Asian hornets spotted across Britain – and here’s what to do if you see one
Brits are being urged to stop an invasion of Asian hornets by filling out an interactive map to track the insects.
Experts want people to record any potential sightings of the species to they can mark down their locations across the nation.
The hornets – which have the scientific name Vespa velutina – are no more deadly to humans than a bee sting.
And they should not be confused with the ‘murder hornet’, which can be fatal to people, but isn’t found in Britain.
Asian hornets are harmful to the nation’s bee population, and can eat up to 50 honey bees a day.
It is thought that the damage caused by the species costs Britain up to £7.6 million every year, with colonies and crops destroyed.
Gardening site whatshed.co.uk had now launched the interactive map, which already shows all confirmed sightings.
It says the Asian hornet arrived in Europe in 2004, before the first confirmed sighting in Britain in 2016.
Kate Fromings, from whatshed.co.uk, said: “The spread of Asian hornets is not something that should be taken lightly.
“Swarms can decimate a colony of honey bees in a matter of minutes, putting our crops and farms at risk if they are able to invade the UK successfully.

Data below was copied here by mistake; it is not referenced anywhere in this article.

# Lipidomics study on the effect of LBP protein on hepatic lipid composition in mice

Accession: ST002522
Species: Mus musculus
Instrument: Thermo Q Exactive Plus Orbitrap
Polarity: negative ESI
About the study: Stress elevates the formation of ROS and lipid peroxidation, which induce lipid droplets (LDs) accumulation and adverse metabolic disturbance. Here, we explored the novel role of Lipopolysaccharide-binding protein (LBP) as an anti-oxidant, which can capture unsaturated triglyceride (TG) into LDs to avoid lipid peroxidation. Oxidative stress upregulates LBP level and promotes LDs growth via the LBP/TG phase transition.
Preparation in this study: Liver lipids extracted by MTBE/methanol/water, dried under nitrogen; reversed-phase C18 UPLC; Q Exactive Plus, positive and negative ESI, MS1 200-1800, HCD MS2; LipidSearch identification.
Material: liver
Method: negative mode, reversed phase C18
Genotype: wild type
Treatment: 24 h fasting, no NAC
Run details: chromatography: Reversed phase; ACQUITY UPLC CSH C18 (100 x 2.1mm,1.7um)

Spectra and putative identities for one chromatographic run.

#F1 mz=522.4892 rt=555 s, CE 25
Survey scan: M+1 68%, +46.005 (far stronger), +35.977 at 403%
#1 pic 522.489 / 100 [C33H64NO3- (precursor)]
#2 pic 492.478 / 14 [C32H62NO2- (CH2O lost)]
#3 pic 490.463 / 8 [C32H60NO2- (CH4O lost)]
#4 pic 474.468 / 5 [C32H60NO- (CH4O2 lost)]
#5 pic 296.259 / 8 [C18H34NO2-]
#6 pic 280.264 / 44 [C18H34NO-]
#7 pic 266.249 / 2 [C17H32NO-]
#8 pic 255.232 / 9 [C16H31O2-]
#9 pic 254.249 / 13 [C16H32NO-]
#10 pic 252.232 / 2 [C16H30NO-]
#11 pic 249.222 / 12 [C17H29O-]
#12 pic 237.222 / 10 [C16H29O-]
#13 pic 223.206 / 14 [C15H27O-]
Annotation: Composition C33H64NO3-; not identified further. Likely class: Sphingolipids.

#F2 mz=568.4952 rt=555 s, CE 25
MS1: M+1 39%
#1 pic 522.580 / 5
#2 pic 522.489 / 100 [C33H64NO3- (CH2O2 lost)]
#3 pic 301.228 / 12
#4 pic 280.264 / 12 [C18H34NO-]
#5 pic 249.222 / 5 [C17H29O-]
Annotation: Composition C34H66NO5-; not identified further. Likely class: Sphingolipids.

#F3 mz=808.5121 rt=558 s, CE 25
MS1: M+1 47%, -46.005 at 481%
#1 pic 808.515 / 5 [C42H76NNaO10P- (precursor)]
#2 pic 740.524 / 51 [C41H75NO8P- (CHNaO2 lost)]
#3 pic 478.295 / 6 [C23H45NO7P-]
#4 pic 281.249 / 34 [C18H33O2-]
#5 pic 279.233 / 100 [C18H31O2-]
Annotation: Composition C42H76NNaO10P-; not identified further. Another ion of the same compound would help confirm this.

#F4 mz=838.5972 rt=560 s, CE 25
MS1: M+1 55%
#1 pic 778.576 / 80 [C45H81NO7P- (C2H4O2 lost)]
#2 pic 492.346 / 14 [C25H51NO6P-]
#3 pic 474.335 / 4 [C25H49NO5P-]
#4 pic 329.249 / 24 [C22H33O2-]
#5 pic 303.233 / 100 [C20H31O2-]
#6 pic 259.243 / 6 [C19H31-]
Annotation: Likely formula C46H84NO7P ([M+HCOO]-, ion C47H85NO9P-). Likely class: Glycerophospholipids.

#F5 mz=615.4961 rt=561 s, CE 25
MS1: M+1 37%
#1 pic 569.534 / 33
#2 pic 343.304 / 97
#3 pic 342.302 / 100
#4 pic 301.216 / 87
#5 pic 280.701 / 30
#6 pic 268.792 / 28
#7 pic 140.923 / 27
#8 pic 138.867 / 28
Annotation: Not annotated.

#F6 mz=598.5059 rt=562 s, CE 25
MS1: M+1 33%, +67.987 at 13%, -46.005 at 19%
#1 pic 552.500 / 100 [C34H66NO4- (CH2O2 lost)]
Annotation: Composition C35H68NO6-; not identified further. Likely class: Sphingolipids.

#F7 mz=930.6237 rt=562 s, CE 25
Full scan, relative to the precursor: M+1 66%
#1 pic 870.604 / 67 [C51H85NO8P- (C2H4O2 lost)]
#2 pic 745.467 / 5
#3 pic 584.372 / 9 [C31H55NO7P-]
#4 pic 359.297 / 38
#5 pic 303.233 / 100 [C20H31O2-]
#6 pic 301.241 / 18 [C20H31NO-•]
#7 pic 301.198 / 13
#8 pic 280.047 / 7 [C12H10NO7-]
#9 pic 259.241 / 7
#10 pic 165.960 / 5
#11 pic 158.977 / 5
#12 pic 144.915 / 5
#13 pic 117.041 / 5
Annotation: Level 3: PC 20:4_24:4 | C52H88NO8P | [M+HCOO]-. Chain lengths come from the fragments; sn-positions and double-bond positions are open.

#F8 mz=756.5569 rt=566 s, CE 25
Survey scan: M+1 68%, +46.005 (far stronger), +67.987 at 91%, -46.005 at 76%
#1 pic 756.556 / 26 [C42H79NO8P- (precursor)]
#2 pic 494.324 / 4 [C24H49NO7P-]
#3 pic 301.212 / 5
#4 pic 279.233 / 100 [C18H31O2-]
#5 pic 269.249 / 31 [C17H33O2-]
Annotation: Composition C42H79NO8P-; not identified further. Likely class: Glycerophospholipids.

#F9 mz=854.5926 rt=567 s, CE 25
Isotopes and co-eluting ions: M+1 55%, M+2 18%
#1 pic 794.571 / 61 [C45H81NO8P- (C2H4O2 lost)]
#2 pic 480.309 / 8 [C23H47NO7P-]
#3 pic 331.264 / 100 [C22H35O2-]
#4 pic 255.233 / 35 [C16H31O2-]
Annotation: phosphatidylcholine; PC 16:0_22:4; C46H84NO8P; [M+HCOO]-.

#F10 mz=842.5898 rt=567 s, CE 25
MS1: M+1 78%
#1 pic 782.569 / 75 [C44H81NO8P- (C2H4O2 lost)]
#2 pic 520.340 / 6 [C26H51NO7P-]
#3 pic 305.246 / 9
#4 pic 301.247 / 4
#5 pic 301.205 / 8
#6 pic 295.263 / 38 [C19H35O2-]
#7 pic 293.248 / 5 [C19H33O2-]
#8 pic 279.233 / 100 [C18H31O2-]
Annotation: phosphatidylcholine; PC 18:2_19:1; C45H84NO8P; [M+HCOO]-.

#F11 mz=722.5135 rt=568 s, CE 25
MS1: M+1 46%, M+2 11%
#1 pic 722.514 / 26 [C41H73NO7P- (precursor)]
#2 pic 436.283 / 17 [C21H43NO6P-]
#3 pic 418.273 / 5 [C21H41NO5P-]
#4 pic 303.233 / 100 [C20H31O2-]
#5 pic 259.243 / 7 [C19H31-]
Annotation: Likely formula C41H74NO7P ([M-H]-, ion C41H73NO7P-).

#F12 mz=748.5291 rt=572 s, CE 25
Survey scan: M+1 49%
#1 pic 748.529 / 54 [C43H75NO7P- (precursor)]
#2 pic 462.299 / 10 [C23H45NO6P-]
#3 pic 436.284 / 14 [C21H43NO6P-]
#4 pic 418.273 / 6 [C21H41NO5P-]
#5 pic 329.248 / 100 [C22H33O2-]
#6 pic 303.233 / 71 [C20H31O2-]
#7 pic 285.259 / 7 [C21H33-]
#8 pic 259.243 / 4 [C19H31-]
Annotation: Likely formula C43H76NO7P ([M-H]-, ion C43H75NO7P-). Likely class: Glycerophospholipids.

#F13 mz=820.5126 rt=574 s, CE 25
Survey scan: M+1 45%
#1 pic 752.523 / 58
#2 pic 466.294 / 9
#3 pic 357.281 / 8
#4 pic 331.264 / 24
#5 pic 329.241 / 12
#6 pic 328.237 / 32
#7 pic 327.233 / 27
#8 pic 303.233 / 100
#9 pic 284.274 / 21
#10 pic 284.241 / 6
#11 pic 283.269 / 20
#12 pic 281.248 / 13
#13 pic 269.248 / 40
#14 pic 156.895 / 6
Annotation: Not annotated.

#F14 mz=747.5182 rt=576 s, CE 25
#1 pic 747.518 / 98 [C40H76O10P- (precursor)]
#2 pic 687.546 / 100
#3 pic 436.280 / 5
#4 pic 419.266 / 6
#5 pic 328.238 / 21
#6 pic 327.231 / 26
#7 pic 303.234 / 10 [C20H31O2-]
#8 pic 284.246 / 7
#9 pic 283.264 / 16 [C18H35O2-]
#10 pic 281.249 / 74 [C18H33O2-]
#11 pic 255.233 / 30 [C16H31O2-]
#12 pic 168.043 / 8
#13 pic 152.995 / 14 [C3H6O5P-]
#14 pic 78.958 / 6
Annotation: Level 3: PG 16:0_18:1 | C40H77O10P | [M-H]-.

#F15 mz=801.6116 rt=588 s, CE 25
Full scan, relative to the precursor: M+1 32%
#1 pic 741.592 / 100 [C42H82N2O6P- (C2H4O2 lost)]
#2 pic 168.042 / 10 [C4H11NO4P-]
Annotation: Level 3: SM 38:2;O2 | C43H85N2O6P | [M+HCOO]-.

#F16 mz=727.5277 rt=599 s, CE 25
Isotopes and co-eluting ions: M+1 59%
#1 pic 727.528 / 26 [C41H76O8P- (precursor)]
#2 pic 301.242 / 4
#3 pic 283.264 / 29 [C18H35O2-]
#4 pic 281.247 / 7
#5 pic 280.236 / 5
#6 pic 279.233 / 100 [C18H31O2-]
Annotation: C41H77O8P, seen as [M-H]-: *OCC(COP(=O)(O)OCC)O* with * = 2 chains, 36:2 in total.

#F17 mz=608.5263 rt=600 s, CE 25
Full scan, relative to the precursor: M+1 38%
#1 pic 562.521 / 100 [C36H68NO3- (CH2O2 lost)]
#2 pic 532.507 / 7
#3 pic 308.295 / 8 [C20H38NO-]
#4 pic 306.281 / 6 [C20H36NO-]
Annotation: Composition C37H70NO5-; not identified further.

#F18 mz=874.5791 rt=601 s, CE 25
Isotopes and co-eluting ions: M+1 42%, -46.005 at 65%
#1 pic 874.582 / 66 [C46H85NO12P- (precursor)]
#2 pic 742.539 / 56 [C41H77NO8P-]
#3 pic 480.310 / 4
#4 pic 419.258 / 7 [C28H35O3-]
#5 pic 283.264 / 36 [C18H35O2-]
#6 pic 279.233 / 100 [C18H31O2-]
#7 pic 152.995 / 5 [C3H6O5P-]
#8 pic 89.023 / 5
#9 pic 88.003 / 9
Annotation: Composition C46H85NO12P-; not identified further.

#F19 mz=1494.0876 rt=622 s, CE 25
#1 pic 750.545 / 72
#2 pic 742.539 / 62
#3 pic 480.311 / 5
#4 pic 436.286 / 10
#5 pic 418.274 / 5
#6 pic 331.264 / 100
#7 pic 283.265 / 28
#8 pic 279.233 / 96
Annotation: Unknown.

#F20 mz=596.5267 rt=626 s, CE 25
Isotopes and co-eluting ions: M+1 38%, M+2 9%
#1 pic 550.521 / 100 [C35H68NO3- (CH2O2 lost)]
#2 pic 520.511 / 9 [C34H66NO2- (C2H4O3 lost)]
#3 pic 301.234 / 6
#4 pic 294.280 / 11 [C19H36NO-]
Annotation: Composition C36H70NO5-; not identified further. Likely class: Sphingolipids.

“Uploading sightings to this map will ensure that the necessary authorities can be contacted to confirm the sighting and handle the case properly, whilst also enabling scientists to carry out important research into the movements of this species.”
According to the Department for Environment, Food and Rural Affairs (Defra), there have been 19 confirmed sightings of Asian hornets in England since 2016.
This figure includes a total of 10 nests, all of which were destroyed.
The GB Non-Native Species Secretariat says that vigilance is particularly required in southern parts of England and Wales and around major ports.
It added that the the Asian hornet is active mainly between April and November (peak August/September) and is inactive over the winter.
“Do not under any circumstances disturb or provoke an active hornets’ nest,” said its website.
Asian hornets looks like an unusually large wasp, with a dark brown or black velvety body, yellow-tipped legs and a yellow band on its abdomen.
‘Murder hornets’ – the Asian giant hornet – have been spotted in the US.
But a spokesperson for Defra warned the two species must not be confused, with the more common hornet posing little threat to humans.